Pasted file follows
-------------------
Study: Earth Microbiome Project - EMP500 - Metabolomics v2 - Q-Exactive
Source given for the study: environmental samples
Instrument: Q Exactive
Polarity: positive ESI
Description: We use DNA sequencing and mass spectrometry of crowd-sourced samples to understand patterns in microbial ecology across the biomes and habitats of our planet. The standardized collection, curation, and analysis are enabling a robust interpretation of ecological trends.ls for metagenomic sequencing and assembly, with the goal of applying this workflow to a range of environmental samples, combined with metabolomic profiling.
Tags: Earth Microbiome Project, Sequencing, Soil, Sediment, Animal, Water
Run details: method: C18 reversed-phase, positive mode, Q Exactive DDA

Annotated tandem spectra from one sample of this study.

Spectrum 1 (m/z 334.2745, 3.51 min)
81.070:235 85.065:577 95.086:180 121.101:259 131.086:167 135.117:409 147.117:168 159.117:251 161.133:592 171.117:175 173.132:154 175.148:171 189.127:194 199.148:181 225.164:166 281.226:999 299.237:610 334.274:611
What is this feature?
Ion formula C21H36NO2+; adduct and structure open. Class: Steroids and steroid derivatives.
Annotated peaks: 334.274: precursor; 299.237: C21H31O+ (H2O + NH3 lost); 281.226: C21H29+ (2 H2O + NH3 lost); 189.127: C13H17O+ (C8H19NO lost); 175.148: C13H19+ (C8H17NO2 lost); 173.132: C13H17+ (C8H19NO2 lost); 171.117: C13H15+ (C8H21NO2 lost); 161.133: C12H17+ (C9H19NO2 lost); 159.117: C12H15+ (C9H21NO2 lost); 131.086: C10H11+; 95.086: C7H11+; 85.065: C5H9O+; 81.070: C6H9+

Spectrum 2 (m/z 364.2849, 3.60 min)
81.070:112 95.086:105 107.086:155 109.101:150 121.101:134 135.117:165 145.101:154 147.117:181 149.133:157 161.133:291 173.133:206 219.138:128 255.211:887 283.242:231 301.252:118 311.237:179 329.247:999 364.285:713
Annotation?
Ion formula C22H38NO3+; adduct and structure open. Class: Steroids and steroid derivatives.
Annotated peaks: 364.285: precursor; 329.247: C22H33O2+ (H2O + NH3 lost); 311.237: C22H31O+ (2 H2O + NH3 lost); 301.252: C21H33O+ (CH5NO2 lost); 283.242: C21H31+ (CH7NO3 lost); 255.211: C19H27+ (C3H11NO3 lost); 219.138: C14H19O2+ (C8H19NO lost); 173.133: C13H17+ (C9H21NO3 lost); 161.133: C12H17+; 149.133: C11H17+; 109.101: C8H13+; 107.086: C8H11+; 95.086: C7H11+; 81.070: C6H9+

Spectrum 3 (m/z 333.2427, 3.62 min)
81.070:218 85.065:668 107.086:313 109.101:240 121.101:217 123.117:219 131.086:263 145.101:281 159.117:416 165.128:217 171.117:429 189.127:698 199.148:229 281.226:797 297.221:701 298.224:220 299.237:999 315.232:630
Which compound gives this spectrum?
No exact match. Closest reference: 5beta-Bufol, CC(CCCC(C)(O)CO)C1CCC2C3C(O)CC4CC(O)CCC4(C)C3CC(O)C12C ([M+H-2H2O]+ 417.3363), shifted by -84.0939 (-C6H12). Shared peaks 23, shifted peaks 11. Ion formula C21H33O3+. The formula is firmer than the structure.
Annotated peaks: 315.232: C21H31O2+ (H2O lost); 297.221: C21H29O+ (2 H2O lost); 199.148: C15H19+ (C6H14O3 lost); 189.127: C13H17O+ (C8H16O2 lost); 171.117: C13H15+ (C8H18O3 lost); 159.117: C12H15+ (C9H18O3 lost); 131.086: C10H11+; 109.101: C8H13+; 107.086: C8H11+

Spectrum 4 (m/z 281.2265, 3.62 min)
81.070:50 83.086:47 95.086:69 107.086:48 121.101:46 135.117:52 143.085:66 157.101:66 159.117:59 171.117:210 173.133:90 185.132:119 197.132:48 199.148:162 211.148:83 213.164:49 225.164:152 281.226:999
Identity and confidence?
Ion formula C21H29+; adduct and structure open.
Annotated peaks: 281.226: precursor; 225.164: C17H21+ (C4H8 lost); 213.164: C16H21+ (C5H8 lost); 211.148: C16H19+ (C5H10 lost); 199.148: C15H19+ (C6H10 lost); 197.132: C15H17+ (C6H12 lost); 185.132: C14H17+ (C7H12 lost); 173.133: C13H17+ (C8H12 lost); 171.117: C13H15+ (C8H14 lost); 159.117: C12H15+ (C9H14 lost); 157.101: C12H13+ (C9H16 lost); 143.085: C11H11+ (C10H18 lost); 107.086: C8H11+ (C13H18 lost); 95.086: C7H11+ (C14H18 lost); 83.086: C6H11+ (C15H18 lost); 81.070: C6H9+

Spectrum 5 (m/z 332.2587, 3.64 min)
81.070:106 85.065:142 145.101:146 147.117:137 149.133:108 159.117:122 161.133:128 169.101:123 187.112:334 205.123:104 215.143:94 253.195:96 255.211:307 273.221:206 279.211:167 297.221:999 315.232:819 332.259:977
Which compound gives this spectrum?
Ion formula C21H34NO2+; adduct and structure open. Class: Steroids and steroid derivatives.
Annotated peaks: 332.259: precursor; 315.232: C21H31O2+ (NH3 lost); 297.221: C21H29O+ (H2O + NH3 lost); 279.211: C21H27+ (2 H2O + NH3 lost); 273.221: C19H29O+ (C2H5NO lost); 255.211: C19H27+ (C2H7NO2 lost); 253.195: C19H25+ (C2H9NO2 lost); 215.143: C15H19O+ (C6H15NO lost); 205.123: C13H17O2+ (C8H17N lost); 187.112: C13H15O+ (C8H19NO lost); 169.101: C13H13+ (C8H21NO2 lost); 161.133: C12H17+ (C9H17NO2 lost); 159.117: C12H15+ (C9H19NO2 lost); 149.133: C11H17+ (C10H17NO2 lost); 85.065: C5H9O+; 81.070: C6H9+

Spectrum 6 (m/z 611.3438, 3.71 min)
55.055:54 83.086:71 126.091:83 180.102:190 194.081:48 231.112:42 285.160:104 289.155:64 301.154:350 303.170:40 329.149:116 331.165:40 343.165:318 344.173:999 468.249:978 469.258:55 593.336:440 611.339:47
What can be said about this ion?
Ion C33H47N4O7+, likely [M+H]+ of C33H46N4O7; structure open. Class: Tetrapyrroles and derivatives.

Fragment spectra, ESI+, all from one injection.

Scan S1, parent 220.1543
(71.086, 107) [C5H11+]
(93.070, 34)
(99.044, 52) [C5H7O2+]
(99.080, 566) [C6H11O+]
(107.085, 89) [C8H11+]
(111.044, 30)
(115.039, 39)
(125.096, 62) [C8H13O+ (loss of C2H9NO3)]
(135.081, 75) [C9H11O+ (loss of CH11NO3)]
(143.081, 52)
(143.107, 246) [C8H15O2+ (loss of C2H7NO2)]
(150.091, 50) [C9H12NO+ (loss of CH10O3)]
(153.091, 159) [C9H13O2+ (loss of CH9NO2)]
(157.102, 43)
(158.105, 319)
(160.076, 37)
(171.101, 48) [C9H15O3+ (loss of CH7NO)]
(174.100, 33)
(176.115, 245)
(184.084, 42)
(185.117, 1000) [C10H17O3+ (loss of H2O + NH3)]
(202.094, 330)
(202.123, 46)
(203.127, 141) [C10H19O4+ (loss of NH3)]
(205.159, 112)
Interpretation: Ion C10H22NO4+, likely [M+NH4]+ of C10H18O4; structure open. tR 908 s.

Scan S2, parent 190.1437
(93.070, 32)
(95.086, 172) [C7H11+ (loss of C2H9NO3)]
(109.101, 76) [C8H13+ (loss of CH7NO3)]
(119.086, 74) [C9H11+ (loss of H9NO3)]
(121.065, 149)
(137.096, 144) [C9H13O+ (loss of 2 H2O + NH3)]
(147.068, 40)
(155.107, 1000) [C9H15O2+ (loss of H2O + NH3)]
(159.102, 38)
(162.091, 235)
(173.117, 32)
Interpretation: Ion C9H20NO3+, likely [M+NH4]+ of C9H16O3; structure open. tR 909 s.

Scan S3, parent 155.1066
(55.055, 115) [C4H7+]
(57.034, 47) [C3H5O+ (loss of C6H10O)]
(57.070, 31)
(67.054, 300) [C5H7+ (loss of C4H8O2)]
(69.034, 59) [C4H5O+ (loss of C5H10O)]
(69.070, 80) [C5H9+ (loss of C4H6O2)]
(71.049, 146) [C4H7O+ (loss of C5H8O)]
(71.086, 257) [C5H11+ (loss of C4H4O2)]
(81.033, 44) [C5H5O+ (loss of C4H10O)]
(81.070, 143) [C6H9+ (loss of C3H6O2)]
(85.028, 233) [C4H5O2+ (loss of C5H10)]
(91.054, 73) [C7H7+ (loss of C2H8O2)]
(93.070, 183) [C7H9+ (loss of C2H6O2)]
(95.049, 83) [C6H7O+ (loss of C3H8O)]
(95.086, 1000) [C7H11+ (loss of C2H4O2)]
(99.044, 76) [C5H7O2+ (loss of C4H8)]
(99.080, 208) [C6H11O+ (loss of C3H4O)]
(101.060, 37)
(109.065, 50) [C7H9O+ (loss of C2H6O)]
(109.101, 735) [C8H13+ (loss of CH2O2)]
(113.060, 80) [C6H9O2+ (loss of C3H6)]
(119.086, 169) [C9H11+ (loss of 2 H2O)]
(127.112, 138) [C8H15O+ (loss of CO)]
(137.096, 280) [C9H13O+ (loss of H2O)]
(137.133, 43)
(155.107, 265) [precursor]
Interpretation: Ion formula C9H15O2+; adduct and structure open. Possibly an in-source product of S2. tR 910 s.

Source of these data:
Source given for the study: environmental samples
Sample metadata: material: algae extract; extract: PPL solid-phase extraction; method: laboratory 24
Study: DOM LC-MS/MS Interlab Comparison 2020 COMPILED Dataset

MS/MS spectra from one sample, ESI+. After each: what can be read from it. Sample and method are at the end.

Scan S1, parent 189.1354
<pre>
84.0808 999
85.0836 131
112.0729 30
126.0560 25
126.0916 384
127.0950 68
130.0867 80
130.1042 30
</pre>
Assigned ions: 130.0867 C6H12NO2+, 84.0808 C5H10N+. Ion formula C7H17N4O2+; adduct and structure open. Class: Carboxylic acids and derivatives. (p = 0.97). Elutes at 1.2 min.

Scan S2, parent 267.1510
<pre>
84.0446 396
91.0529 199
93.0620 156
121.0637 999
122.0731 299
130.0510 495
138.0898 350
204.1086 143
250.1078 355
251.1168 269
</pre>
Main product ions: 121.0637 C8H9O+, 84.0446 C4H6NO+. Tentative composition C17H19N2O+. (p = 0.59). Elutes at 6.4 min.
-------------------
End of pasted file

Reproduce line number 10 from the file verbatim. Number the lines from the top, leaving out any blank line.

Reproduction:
81.070:235 85.065:577 95.086:180 121.101:259 131.086:167 135.117:409 147.117:168 159.117:251 161.133:592 171.117:175 173.132:154 175.148:171 189.127:194 199.148:181 225.164:166 281.226:999 299.237:610 334.274:611